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North Korea threatens nuclear test

North Korea threatens nuclear test

Pyongyang: Two days after a UN resolution condemned North Korea's recent rocket launch, Pyongyang declared it was proceeding with plans for a third nuclear test.

North Korea has already conducted two nuclear tests; one in 2006 and another in 2009.

The decision for the third test was announced Thursday by the country's top military body, saying the "high-level nuclear test" and more long-range rocket launches were aimed at its "arch-enemy" -- the US, reported Korean Central News Agency (KCNA).

The announcement, however, did not give any time-frame for the test.

The Korea's National Defence Commission stated that in a new phase of the anti-US struggle, North Korea does not hide its plans to continue launching "a variety of satellites and long-range rockets", and carry out a "higher level" nuclear test targeted at the US, "the sworn enemy of the Korean people", Xinhua reported.

"No dialogue on the denuclearisation of the Korean Peninsula will be possible in future even though there may be dialogues and negotiations on ensuring peace and security in the region including the Korean Peninsula," it added.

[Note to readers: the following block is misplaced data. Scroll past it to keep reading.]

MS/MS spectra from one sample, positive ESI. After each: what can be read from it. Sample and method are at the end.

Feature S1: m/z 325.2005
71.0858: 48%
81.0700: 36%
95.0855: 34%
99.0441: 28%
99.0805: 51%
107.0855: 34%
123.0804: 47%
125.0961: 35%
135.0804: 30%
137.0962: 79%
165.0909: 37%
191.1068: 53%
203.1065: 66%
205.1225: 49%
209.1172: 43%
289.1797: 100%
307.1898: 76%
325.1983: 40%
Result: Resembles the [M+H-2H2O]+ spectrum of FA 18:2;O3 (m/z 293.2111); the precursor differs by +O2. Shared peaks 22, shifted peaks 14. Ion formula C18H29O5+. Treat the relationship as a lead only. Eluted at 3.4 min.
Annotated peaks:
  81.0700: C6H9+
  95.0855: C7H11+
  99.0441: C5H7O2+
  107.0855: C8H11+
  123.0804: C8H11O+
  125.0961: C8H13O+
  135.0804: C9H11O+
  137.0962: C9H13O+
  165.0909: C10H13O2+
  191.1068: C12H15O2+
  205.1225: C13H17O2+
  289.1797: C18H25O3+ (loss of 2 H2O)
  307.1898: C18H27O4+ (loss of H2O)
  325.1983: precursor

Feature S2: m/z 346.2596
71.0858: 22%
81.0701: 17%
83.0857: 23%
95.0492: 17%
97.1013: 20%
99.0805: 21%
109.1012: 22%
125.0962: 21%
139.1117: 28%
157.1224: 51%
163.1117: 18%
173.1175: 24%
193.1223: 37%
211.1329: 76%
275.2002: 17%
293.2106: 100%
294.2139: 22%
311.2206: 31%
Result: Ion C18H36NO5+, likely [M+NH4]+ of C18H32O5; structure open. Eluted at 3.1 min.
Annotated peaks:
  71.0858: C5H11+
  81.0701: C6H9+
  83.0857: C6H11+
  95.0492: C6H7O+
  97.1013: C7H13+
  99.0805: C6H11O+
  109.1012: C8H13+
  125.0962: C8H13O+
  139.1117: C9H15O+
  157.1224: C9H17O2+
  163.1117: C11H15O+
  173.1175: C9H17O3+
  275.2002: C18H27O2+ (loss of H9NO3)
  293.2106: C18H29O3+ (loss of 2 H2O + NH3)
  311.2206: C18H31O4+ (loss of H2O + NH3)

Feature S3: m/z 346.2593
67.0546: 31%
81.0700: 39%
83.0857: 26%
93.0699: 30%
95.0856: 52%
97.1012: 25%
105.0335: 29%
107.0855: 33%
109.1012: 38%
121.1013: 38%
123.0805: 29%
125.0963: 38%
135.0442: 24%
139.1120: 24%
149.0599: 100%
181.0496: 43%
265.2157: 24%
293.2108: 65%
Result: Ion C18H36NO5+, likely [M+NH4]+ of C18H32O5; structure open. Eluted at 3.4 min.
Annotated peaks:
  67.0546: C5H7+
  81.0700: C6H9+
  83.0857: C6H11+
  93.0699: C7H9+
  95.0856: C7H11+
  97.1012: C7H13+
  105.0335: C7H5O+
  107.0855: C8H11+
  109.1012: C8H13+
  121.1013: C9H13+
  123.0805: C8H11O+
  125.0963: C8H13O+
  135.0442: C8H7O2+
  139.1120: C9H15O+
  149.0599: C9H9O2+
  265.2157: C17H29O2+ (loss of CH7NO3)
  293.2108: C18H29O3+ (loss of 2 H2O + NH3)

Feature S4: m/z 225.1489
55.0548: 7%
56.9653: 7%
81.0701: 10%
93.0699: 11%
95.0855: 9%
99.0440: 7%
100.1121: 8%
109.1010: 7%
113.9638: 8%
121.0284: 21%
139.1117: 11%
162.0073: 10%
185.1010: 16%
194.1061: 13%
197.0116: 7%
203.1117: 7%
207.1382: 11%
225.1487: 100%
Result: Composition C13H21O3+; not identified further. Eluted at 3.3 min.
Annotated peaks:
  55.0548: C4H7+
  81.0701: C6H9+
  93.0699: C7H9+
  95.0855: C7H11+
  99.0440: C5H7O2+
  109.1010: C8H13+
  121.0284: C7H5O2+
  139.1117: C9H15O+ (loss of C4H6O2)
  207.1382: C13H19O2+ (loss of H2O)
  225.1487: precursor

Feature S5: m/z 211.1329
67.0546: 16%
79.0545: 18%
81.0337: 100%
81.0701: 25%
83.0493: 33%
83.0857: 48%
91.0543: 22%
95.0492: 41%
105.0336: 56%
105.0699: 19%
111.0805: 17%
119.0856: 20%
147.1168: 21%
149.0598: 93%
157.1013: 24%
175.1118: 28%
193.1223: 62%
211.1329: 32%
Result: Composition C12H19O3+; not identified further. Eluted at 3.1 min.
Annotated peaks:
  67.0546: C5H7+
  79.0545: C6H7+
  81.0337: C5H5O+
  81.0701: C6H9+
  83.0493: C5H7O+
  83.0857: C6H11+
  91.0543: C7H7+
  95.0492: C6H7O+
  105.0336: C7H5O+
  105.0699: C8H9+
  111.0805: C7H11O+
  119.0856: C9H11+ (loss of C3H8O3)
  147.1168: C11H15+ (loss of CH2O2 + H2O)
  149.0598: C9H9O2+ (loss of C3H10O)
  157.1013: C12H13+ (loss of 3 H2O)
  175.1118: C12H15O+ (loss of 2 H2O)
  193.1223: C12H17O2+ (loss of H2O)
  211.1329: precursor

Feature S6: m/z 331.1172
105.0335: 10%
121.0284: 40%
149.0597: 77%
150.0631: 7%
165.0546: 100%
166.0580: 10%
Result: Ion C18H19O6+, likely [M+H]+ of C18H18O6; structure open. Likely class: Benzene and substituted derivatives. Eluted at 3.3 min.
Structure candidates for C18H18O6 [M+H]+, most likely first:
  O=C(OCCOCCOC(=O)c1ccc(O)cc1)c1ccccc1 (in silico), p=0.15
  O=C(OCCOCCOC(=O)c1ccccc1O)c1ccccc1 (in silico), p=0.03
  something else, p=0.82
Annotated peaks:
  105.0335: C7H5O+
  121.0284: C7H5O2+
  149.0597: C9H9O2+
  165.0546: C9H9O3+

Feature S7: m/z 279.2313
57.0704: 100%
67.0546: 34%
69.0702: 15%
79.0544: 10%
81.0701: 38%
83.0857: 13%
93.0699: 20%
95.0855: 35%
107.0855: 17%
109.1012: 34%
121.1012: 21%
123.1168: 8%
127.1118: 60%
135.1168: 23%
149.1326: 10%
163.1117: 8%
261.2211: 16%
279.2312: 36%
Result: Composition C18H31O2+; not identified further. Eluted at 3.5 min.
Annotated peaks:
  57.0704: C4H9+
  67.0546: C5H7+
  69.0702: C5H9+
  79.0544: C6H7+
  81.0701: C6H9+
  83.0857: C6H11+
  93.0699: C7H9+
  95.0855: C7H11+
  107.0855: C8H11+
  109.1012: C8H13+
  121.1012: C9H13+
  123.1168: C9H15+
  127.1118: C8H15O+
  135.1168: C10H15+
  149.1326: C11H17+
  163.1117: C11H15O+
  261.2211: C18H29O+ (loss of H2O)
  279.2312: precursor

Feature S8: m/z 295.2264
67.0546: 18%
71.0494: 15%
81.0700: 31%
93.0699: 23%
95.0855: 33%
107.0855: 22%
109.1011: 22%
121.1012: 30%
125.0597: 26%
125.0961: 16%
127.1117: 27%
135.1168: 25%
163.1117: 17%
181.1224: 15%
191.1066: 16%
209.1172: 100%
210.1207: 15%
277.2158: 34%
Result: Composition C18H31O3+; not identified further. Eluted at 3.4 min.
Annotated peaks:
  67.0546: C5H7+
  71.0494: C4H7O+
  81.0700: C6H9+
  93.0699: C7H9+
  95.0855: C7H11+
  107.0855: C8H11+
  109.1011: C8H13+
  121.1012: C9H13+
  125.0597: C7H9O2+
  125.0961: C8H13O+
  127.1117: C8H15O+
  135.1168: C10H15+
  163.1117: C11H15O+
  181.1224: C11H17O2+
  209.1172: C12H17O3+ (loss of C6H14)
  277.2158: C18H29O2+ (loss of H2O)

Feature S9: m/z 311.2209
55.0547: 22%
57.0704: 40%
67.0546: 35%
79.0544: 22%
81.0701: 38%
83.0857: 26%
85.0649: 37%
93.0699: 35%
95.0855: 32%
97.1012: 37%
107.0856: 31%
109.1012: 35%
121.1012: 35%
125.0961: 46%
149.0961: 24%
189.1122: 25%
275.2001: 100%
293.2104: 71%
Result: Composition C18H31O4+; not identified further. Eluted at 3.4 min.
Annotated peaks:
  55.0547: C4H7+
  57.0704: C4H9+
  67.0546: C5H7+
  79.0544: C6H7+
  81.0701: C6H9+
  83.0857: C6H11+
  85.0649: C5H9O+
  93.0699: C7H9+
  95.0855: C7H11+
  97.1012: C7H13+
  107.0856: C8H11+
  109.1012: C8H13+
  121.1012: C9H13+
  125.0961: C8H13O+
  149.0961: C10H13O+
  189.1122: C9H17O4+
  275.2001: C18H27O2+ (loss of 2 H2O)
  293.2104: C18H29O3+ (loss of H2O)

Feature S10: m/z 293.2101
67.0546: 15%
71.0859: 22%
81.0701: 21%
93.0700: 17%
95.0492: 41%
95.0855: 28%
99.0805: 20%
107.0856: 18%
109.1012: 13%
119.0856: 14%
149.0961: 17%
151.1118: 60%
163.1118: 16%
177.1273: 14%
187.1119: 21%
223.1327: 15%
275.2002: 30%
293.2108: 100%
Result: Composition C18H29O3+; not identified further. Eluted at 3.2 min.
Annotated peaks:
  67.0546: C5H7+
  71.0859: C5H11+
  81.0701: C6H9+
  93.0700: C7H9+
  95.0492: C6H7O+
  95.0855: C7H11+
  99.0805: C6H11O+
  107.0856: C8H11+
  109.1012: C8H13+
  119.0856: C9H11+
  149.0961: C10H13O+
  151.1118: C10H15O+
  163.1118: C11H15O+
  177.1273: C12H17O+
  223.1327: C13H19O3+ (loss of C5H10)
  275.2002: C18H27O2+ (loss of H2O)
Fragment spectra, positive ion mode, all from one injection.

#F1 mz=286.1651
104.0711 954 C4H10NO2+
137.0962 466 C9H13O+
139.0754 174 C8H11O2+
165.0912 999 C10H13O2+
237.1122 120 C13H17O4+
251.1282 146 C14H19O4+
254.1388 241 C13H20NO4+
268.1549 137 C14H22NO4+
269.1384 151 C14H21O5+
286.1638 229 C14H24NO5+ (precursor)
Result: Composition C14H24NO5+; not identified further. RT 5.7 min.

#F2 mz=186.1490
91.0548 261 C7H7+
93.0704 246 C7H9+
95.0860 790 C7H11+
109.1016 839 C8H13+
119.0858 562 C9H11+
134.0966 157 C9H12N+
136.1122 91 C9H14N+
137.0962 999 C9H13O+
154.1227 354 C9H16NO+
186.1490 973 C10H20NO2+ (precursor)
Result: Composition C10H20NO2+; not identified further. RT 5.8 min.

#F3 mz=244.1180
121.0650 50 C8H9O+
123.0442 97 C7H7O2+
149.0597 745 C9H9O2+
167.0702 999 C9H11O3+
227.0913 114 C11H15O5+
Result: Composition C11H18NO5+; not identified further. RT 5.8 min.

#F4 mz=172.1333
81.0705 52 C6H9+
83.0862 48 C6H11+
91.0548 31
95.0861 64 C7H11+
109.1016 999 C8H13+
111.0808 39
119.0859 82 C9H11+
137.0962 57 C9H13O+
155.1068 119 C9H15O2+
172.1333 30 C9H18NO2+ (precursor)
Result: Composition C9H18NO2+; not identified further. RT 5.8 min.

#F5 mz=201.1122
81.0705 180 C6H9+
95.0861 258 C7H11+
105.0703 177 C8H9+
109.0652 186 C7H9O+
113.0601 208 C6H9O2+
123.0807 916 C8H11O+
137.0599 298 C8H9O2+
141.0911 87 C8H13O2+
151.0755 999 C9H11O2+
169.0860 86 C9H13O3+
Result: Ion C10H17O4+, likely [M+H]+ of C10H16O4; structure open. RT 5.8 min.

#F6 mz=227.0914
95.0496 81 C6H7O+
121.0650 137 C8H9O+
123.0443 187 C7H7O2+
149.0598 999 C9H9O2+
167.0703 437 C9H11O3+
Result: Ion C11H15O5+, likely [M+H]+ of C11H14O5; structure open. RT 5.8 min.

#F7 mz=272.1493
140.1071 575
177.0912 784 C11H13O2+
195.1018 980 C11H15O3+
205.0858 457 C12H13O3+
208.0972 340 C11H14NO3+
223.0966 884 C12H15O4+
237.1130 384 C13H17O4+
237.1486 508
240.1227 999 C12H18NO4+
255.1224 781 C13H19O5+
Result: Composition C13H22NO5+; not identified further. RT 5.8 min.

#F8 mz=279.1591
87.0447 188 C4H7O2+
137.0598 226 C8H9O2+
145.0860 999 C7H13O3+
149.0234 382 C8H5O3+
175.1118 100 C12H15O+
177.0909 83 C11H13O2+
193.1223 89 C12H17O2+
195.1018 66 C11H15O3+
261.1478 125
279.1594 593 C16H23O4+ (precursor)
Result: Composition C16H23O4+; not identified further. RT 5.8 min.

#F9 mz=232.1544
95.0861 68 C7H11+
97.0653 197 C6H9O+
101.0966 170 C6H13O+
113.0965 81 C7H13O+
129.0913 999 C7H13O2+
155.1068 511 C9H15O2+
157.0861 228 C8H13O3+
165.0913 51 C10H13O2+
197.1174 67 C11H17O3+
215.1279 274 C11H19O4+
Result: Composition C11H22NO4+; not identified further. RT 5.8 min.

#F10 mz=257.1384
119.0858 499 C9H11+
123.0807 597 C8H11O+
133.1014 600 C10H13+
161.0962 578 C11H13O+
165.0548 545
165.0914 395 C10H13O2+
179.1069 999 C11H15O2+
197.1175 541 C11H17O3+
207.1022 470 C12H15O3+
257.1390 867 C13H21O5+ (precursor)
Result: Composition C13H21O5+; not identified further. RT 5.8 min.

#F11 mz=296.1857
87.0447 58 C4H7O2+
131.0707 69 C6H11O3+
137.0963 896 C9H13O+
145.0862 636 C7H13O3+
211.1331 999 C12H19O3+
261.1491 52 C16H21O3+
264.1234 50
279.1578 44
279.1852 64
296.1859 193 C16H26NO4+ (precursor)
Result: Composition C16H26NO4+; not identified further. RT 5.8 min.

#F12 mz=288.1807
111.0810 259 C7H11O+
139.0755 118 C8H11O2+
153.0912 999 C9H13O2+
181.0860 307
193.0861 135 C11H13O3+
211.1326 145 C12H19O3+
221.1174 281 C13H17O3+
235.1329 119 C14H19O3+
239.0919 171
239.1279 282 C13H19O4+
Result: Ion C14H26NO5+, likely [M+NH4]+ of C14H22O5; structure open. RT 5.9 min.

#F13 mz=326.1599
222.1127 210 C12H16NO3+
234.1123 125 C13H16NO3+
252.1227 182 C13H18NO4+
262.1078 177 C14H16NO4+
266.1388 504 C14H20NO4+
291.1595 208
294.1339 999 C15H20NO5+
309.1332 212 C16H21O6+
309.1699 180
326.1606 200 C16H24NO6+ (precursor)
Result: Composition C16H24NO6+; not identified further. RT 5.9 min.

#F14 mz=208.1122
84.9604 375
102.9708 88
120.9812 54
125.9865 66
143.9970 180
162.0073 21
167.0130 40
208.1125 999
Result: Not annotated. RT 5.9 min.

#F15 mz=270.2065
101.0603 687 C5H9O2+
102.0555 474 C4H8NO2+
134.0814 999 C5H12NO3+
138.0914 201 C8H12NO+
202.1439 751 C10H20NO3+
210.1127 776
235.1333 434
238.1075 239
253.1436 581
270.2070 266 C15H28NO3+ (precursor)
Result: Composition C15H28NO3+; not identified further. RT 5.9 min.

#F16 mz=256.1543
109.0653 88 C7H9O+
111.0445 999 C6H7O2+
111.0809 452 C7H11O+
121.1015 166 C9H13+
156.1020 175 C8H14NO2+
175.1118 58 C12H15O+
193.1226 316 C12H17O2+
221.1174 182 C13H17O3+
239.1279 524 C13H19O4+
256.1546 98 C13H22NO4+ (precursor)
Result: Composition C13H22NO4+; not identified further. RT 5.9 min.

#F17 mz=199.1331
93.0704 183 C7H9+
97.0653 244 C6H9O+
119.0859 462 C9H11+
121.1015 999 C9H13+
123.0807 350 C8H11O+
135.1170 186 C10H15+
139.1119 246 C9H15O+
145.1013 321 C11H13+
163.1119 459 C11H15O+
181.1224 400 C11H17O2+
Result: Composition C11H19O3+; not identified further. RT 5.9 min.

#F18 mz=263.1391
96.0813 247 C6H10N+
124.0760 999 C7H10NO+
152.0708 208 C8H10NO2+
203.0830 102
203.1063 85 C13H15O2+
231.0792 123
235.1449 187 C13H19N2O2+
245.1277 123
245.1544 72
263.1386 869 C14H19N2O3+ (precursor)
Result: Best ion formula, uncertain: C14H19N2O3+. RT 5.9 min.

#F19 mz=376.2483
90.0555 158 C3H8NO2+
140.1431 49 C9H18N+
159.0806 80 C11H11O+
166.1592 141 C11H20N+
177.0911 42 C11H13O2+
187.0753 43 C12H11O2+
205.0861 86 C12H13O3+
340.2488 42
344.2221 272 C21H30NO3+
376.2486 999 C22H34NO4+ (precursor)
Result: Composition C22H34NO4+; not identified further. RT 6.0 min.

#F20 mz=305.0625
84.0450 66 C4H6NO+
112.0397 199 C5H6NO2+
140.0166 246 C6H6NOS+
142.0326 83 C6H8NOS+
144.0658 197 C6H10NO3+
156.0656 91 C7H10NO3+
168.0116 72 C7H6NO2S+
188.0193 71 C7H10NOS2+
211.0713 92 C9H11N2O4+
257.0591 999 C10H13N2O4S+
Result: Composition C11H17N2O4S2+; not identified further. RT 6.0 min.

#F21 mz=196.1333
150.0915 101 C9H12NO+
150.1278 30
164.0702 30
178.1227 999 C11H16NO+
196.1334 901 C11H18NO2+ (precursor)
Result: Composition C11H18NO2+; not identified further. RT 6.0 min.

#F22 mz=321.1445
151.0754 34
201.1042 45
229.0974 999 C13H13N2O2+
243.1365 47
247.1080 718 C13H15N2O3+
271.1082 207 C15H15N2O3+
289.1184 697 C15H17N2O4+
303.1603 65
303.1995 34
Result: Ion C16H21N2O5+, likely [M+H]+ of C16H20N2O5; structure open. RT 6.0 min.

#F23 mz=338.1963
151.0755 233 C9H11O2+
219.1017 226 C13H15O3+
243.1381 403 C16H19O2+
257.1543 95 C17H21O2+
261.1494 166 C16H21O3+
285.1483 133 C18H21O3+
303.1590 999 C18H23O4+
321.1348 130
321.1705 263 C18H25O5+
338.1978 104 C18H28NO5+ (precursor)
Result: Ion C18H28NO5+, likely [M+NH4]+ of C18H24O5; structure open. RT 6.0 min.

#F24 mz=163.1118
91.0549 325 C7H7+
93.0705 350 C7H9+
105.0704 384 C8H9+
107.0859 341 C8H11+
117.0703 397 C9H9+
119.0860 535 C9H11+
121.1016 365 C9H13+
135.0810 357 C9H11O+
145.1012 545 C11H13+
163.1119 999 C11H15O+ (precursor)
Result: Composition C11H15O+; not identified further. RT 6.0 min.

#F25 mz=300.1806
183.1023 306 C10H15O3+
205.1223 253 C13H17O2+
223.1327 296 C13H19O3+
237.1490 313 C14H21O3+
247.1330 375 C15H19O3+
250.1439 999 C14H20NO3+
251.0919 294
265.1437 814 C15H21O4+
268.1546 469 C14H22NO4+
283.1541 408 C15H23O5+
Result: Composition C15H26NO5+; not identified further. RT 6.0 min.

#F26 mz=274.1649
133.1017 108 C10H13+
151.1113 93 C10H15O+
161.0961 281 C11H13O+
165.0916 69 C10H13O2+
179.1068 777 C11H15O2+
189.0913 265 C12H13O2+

The 15-member UNSC Tuesday unanimously approved Resolution 2087, requiring North Korea to comply with all relevant resolutions approved by the security council and not to use the ballistic missile technology for any launch.

Regional neighbours and the US have urged North Korea not to proceed, BBC reported.

"We hope they don't do it, we call on them not to do it. It will be a mistake and a missed opportunity if they were to do it," said Glyn Davies, the US special envoy on North Korea policy currently visiting Seoul.

"This is not a moment to increase tensions on the Korean Peninsula."

Seoul deeply regretted the North Korean statement and "strongly" urged it not to go ahead, a South Korean foreign ministry spokesman said.

China's foreign ministry, meanwhile, called on all relevant parties to "refrain from action that might escalate the situation in the region".

Beijing, North Korea's closest ally and biggest trading partner, backed Tuesday's UN resolution.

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